SINGAPORE - China has always been a defender of world peace and the South China Sea issue has been sensationalised to a certain extent by some nations in and outside of the region, experts and officials said.
Huang Jing, director of the Centre on Asia and Globalisation at the National University of Singapore, said there have been many crises since the Cold War, such as Libya, Egypt, Kosovo and Ukraine, and many issues have also been seen across Asia, including the Korean nuclear issue and the territorial disputes in East China Sea and South China Sea.
"However, one important fact is, all the crises with Western involvement ended up in war without any exception," Huang told Xinhua news agency on Friday on the sidelines of the Shangri-La Dialogue. "China is the defender of world peace, not a trouble-maker."
Xinhua quoted Huang as saying that the most effective solution is through negotiations among claimant states, and any attempt to introduce outside forces will only complicate it.
US Defence Secretary Ashton Carter said in his keynote speech at the Shangri-la Dialogue on Saturday that his country will continue to fly, sail and operate in the region wherever international law allows, and called for an "immediate and lasting halt to land reclamation by all claimants."
Rear Admiral Guan Youfei, director of the Foreign Affairs Office of China's National Defence Ministry, dismissed Carter's views on the South China Sea as "incomplete and lack of jurisprudential evidence", Xinhua reported.
"Freedom of navigation should be for the benefits of economic development, rather than sending military aircraft and vessels everywhere," Guan was quoted as saying.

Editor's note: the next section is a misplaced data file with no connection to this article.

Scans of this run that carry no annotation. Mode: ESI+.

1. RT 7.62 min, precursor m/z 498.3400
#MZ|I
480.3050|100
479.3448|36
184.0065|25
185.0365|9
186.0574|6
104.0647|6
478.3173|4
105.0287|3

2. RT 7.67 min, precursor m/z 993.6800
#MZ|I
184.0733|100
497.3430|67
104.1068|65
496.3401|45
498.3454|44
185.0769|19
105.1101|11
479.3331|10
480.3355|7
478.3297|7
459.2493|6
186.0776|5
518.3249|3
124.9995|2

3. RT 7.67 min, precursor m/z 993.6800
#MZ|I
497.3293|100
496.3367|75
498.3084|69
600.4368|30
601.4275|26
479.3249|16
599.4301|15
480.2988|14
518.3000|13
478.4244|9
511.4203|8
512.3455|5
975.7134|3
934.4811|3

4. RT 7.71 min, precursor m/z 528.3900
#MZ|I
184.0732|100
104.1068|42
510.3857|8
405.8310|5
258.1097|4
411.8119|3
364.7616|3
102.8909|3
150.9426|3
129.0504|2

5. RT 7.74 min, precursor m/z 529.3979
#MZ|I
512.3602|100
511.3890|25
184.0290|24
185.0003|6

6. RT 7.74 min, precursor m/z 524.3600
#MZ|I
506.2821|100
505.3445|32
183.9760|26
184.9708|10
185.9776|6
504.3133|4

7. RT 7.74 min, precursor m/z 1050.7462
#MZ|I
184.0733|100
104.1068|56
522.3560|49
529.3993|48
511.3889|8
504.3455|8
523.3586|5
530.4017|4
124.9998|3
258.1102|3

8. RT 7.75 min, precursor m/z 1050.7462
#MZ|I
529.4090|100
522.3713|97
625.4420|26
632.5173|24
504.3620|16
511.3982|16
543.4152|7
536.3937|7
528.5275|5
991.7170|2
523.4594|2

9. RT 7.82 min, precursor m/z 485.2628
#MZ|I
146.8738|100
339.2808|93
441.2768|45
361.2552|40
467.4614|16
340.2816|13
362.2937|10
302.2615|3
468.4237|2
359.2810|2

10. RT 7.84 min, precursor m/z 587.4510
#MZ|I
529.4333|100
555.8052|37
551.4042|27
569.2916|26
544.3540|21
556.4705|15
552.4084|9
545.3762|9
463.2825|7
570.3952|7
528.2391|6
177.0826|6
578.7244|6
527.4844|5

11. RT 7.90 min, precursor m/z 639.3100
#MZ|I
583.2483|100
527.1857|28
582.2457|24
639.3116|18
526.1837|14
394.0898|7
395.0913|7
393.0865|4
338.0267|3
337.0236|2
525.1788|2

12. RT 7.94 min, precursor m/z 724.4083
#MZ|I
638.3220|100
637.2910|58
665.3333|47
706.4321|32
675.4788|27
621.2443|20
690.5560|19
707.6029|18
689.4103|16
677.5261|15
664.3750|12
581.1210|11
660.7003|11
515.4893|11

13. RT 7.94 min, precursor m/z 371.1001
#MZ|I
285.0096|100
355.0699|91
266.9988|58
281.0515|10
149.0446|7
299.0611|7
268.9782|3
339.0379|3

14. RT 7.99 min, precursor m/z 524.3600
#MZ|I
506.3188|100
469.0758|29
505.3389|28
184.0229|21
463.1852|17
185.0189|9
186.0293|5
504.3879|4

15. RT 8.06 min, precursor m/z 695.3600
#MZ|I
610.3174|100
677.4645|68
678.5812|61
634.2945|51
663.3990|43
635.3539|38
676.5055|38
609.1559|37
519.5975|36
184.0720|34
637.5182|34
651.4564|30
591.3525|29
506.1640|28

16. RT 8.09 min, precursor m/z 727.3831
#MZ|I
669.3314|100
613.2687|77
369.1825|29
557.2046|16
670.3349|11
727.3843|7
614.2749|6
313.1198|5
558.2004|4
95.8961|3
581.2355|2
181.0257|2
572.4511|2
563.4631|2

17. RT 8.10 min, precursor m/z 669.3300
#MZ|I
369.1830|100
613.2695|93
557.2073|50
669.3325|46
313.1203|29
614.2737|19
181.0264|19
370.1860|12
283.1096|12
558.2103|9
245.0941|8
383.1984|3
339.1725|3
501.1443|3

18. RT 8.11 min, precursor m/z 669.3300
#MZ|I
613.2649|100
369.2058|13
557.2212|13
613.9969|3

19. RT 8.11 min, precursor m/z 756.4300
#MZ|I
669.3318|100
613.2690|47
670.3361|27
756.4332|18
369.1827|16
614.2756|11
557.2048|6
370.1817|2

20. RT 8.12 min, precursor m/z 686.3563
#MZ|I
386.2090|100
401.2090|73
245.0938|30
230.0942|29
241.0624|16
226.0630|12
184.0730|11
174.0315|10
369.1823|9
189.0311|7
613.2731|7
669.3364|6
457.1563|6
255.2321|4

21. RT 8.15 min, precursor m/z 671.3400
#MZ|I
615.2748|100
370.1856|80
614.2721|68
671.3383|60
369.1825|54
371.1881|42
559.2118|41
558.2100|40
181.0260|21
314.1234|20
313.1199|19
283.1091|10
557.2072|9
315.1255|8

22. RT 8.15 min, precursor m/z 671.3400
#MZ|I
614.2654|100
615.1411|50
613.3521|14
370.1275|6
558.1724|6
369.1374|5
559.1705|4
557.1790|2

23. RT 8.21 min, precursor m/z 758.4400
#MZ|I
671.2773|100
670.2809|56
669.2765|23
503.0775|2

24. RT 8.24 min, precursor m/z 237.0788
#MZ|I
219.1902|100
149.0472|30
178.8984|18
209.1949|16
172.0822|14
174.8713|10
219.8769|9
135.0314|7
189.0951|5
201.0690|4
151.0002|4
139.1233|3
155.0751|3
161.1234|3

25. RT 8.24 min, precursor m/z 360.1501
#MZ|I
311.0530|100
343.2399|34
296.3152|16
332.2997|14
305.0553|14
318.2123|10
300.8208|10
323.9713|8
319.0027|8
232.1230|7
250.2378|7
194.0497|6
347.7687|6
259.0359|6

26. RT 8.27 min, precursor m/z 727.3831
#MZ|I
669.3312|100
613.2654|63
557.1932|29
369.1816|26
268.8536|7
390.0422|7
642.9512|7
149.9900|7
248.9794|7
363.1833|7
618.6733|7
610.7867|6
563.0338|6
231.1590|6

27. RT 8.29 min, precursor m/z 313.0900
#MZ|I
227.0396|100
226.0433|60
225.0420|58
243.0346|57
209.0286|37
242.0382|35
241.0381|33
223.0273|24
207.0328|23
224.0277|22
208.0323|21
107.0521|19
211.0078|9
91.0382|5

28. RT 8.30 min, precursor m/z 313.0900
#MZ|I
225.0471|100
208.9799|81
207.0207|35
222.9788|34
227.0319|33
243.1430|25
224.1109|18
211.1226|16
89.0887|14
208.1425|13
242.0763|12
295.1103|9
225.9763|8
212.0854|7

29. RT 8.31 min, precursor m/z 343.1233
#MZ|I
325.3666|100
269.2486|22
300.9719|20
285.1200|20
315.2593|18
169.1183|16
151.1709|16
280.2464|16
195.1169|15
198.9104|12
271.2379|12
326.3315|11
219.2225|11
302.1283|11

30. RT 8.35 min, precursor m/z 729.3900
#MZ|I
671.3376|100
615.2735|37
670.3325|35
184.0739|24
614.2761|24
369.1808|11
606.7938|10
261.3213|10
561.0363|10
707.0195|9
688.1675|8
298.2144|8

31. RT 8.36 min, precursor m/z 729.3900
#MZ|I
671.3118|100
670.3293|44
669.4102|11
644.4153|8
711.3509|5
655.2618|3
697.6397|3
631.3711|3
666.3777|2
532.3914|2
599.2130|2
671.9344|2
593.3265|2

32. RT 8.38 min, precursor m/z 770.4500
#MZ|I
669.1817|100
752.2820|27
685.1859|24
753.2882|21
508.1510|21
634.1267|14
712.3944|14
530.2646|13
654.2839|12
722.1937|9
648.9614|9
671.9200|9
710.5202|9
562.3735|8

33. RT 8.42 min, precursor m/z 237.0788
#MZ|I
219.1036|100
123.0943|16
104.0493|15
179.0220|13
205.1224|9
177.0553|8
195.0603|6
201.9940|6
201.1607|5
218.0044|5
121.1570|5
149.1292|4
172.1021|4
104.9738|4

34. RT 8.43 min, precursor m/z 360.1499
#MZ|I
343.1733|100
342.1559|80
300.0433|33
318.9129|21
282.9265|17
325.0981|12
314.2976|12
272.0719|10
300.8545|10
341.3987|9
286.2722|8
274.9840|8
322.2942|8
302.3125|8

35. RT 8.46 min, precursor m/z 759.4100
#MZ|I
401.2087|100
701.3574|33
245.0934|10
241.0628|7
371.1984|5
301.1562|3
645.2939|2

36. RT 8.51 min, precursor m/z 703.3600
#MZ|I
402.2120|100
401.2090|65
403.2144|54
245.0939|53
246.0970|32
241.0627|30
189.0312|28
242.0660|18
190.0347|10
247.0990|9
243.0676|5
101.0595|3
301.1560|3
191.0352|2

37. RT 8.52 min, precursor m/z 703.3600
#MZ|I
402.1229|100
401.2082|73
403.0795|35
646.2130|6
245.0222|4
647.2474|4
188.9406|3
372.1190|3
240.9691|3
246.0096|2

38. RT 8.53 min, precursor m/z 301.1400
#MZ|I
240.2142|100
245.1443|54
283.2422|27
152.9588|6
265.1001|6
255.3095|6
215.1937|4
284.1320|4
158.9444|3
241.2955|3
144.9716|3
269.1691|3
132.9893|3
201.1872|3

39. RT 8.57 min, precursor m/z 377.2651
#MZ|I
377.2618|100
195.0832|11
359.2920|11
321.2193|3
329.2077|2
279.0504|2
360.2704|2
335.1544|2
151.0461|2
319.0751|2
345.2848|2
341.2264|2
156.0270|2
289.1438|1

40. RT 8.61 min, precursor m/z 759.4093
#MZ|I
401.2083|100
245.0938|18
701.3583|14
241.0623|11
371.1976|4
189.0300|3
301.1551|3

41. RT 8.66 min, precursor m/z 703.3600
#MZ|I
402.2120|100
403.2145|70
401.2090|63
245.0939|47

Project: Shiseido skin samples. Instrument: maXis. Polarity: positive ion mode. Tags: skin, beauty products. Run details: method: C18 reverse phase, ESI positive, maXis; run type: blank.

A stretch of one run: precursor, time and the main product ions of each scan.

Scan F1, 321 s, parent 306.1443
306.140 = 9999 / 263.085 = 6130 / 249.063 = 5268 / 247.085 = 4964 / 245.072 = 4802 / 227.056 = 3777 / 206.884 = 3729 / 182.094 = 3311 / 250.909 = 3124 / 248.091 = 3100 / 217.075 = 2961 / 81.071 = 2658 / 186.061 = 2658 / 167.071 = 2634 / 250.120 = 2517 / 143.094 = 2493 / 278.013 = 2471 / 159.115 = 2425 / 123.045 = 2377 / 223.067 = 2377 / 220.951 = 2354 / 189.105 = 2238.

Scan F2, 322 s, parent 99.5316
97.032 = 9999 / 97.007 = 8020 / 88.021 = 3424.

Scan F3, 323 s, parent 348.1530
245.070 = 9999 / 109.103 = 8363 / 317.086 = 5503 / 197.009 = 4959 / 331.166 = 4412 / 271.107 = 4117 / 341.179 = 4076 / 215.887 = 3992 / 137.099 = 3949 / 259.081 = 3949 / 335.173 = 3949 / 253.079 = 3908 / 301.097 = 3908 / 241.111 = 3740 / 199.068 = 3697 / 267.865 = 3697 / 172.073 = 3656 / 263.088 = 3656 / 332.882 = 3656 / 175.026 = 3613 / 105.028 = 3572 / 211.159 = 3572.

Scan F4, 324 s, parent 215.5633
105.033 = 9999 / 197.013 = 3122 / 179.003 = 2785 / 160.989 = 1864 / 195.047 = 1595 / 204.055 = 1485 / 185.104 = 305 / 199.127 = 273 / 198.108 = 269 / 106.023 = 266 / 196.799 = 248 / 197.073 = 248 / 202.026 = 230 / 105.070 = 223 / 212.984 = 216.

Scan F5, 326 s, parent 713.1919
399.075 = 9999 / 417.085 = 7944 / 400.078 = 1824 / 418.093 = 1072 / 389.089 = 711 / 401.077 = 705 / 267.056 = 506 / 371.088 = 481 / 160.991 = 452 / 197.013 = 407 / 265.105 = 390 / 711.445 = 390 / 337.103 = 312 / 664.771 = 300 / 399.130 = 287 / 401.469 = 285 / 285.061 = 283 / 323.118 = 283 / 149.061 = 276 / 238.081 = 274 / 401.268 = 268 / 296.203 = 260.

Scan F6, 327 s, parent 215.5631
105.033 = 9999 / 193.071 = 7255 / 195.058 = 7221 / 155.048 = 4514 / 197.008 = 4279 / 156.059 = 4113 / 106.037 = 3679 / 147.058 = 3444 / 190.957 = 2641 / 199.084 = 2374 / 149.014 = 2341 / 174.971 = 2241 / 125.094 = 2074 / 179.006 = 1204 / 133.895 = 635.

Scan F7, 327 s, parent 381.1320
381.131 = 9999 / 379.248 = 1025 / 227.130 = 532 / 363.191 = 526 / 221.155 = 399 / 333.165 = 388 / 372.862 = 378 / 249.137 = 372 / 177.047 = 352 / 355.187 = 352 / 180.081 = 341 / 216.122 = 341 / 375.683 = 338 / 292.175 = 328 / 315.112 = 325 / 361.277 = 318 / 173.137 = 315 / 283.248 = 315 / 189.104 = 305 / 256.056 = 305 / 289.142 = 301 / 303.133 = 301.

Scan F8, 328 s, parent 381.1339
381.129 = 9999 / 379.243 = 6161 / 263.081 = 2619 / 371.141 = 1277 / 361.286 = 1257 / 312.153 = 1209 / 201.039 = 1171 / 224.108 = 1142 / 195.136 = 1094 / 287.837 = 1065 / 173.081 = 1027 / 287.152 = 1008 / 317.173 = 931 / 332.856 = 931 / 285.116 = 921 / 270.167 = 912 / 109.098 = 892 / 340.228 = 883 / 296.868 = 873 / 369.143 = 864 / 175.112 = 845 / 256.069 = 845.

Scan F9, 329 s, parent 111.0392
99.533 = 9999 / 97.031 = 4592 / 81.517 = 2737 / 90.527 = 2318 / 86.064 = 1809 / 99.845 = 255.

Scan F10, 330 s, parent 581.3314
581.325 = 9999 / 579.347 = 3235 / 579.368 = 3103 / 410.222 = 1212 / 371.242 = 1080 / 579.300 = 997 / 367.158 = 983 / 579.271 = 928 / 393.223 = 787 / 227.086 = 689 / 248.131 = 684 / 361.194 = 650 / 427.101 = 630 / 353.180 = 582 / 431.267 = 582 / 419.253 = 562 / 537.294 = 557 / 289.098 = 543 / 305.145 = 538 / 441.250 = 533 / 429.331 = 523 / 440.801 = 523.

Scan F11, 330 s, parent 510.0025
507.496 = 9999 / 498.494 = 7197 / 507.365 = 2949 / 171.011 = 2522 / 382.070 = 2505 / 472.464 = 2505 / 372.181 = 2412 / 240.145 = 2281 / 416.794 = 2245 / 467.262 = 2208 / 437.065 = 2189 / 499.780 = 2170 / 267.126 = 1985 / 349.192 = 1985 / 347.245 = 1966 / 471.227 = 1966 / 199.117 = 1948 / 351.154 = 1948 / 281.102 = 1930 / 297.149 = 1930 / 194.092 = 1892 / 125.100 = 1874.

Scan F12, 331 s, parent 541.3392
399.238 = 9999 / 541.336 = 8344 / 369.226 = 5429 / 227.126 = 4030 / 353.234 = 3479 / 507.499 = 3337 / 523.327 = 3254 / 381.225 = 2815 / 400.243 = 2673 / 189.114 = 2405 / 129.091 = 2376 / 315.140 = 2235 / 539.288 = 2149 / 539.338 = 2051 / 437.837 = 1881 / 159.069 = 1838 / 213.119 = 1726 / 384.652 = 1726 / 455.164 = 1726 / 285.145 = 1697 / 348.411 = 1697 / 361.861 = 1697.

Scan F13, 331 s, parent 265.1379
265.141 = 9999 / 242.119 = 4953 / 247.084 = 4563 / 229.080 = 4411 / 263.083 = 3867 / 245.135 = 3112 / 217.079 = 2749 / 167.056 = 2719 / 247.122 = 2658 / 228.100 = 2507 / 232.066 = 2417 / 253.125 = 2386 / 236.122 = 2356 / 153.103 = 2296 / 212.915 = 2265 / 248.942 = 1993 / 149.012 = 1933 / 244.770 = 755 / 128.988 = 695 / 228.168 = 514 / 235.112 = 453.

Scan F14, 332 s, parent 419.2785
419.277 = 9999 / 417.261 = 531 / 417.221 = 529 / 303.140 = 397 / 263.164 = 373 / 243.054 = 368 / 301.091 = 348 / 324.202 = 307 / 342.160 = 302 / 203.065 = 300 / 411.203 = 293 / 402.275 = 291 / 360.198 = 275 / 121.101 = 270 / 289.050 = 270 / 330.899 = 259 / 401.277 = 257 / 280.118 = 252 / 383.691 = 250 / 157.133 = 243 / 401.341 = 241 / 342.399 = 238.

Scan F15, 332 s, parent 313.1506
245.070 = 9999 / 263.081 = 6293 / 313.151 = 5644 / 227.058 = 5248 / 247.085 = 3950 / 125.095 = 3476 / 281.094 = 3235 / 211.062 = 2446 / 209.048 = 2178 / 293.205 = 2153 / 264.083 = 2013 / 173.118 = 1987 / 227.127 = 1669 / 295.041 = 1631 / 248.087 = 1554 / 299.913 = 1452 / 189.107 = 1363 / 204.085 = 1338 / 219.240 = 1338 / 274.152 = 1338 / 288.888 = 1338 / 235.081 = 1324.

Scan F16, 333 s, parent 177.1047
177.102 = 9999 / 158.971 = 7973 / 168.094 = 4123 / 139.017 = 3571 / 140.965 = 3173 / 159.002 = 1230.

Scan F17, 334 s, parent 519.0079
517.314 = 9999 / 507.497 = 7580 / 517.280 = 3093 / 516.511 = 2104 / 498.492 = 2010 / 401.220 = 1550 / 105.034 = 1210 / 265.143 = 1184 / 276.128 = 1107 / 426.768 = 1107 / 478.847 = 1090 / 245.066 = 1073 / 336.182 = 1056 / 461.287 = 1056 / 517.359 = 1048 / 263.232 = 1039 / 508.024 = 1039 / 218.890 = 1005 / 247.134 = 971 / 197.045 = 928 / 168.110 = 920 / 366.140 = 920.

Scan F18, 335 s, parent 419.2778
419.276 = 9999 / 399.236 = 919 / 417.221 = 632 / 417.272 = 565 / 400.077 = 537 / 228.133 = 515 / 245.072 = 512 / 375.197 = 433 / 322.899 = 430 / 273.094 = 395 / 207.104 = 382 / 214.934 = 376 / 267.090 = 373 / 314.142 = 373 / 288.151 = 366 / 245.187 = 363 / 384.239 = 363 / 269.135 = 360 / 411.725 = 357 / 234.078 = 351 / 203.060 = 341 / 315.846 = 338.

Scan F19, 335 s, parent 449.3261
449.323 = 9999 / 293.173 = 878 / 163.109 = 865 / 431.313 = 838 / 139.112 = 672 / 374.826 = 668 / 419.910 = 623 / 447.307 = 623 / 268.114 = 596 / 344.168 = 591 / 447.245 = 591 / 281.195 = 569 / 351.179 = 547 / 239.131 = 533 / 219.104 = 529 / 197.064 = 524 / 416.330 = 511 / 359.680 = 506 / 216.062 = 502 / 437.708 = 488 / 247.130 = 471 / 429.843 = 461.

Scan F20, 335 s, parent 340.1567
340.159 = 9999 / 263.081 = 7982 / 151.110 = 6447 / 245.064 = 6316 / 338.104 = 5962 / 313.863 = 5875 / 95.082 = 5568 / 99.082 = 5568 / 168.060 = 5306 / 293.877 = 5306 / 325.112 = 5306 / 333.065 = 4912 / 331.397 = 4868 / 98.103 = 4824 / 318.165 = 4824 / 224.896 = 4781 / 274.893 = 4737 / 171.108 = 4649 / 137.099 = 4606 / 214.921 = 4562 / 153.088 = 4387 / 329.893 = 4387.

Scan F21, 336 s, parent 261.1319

He said that China has been exercising restraint over the South China Sea issue, hoping Washington should treat the issue in a more objective way.
"The South China Sea issue has been there for decades. Why it was not a big issue previously, but has been one now?" he asked.
"In some sense, the South China Sea issue was sensationalised on purpose...It's because China has become stronger,'' Huang said.
"A long period after the founding of the People's Republic of China in 1949, China's foreign policy was to safeguard its own land. However, it now has the ability to defend its own rights in the South China Sea."
Last week, the Chinese military ordered a US Navy P-8 Poseidon surveillance aircraft to leave an area above the heavily disputed Spratly Islands, but the US plane ignored the demand.
"There should be no mistake: the United States will fly, sail, and operate wherever international law allows, as US forces do all around the world," AFP quoted Carter as saying in Singapore.
"After all, turning an underwater rock into an airfield simply does not afford the rights of sovereignty or permit restrictions on international air or maritime transit."
China insists it has sovereignty over nearly all of the South China Sea, a major global shipping route believed to be home to oil and gas reserves.